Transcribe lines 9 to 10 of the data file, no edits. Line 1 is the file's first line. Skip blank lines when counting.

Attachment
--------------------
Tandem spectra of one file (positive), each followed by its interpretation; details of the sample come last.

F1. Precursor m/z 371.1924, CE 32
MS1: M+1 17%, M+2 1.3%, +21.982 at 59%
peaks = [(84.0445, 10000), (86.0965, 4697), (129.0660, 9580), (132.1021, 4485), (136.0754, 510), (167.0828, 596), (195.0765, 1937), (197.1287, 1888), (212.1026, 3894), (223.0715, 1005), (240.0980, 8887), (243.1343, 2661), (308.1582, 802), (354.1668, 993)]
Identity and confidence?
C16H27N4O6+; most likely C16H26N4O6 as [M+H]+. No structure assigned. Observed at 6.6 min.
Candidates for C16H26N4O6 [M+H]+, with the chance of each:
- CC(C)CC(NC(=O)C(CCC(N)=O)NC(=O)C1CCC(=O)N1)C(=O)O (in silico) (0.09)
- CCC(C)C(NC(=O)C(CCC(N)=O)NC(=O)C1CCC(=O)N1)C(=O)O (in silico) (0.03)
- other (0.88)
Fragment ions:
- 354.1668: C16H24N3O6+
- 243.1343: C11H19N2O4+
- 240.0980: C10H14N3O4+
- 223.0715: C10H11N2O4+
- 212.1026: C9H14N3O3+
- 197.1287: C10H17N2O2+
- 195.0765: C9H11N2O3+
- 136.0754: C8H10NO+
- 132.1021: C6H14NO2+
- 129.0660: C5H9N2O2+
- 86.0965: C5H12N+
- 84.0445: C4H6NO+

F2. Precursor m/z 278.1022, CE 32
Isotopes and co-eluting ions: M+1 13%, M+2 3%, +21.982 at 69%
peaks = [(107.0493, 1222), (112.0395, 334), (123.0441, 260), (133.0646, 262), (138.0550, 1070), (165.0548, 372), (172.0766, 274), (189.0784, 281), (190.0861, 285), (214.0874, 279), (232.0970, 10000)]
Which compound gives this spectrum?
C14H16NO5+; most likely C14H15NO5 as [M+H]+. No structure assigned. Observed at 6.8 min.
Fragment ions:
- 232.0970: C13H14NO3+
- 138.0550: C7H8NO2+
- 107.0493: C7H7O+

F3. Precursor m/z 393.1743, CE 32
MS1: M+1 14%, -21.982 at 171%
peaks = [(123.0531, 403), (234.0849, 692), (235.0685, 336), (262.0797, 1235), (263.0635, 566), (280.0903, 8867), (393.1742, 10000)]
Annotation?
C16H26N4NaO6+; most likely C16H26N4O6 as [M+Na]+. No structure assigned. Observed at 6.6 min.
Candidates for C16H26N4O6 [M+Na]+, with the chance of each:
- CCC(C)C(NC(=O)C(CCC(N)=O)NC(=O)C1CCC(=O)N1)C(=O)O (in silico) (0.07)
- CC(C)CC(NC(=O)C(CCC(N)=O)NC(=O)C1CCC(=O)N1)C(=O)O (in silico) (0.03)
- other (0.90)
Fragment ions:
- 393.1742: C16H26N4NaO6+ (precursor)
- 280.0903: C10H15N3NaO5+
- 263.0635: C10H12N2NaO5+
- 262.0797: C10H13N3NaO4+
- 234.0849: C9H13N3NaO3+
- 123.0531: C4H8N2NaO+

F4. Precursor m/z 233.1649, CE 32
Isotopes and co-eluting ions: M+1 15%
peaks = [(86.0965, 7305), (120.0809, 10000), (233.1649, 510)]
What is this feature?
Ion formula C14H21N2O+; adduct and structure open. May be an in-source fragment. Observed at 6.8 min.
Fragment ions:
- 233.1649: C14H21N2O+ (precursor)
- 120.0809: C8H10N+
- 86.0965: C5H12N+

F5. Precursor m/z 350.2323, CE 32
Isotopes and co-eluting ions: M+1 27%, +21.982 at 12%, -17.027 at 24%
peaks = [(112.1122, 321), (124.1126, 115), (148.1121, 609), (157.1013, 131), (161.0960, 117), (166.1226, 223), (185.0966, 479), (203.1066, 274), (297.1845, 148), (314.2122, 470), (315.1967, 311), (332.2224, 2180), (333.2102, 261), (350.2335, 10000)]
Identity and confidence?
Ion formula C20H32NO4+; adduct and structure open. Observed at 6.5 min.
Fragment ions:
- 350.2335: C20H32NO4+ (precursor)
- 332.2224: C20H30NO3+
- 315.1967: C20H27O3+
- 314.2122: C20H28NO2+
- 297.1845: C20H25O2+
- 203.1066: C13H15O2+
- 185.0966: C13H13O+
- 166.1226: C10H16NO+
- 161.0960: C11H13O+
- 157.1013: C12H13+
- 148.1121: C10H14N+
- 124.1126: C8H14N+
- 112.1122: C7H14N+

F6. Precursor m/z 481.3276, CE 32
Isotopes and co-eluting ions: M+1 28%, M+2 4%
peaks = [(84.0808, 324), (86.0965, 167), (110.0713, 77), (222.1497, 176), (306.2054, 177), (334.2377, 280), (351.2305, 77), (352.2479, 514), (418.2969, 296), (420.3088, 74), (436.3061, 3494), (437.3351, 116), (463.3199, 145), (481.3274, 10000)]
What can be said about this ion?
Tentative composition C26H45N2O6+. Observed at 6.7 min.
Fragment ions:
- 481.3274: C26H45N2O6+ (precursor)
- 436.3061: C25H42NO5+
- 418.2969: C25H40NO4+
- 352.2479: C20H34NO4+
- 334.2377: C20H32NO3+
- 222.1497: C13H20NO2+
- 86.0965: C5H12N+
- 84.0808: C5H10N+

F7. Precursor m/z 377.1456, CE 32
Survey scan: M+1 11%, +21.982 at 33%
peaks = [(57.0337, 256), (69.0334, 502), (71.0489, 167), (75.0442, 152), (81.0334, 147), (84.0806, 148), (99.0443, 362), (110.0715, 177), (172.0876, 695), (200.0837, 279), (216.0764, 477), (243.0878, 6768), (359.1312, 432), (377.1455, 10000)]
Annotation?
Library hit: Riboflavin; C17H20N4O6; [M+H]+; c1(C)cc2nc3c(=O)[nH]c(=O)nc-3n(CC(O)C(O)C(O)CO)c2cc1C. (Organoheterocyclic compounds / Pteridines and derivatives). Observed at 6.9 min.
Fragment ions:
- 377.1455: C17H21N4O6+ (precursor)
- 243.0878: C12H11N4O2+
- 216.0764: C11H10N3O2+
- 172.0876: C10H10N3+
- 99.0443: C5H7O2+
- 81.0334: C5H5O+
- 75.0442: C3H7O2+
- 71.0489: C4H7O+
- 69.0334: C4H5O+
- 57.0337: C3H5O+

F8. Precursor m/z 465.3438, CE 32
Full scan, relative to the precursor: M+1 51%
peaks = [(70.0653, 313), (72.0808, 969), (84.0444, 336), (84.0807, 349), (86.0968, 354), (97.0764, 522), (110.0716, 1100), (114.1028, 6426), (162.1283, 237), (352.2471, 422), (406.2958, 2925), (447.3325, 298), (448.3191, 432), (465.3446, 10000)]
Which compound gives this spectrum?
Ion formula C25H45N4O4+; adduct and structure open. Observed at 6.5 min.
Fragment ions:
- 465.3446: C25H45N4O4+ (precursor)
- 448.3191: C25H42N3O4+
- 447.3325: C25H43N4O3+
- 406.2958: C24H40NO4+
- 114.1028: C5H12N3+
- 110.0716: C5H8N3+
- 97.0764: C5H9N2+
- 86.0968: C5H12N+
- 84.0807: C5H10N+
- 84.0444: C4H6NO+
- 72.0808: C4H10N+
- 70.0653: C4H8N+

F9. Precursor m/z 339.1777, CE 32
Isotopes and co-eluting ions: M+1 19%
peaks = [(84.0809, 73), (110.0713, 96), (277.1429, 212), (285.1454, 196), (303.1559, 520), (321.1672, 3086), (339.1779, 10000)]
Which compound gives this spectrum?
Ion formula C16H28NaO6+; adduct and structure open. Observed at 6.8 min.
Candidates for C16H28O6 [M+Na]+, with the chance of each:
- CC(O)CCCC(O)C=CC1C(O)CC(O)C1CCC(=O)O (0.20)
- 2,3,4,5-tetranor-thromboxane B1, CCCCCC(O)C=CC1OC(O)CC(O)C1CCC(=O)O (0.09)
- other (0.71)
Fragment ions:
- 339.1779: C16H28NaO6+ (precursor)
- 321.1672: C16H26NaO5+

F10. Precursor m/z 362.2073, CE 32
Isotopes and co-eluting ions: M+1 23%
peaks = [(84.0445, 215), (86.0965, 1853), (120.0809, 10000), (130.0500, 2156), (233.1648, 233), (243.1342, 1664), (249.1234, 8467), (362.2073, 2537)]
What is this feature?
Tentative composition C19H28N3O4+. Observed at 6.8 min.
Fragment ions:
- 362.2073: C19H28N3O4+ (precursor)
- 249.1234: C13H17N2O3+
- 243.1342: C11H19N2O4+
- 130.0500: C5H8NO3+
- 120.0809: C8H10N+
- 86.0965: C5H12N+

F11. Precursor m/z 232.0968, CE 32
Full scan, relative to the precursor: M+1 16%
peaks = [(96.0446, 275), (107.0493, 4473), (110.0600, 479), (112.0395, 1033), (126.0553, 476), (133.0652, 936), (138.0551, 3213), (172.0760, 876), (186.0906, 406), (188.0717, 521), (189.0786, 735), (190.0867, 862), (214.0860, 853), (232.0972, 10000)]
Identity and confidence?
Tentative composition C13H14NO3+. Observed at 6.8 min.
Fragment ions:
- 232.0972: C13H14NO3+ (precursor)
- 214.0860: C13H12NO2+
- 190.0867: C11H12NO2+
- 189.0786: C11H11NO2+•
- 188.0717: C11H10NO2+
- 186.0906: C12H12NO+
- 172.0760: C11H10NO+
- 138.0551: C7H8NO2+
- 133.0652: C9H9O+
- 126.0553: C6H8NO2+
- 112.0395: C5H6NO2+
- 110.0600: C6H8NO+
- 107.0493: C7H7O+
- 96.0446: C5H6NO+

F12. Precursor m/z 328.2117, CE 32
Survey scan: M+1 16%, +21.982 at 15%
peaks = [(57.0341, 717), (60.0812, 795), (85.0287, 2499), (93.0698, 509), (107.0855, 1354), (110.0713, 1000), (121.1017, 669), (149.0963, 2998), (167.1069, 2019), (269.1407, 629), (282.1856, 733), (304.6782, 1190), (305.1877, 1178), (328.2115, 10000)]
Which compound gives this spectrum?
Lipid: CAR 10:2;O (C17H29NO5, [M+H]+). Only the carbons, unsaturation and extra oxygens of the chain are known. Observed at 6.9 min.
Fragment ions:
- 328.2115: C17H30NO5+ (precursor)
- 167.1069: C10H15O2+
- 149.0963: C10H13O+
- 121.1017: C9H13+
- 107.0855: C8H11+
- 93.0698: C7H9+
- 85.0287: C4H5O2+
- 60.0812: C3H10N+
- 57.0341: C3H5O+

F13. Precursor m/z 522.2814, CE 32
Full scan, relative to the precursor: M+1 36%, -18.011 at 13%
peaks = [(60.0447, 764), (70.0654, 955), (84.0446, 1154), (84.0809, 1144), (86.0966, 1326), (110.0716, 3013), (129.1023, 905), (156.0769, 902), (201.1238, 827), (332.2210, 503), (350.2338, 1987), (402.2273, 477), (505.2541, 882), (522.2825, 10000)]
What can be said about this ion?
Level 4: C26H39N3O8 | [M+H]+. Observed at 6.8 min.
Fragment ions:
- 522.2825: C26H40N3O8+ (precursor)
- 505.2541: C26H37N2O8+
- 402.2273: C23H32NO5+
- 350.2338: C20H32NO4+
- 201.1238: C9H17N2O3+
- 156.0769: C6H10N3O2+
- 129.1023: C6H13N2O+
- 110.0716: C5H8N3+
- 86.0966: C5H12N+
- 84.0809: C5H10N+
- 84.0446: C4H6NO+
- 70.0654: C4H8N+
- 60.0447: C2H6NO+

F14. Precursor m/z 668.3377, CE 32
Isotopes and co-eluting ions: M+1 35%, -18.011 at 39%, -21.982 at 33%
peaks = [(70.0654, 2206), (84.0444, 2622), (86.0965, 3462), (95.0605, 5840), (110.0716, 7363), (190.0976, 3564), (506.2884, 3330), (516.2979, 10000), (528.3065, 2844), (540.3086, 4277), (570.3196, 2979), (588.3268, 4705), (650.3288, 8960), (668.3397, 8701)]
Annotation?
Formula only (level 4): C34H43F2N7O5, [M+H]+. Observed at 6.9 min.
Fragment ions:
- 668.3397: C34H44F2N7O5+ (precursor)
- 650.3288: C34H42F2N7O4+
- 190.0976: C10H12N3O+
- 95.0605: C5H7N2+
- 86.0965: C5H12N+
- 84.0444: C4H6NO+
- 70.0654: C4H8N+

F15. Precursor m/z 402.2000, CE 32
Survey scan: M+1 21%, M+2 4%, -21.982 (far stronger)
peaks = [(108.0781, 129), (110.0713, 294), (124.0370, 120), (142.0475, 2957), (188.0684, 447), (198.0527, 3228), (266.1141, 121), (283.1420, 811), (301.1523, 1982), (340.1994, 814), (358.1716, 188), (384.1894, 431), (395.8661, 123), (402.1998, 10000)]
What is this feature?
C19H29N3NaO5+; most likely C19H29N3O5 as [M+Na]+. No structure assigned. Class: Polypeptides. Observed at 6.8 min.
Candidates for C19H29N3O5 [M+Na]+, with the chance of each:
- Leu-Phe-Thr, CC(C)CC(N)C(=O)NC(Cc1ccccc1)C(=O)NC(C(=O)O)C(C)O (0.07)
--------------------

- CCC(C)C(NC(=O)C(CCC(N)=O)NC(=O)C1CCC(=O)N1)C(=O)O (in silico) (0.03)
- other (0.88)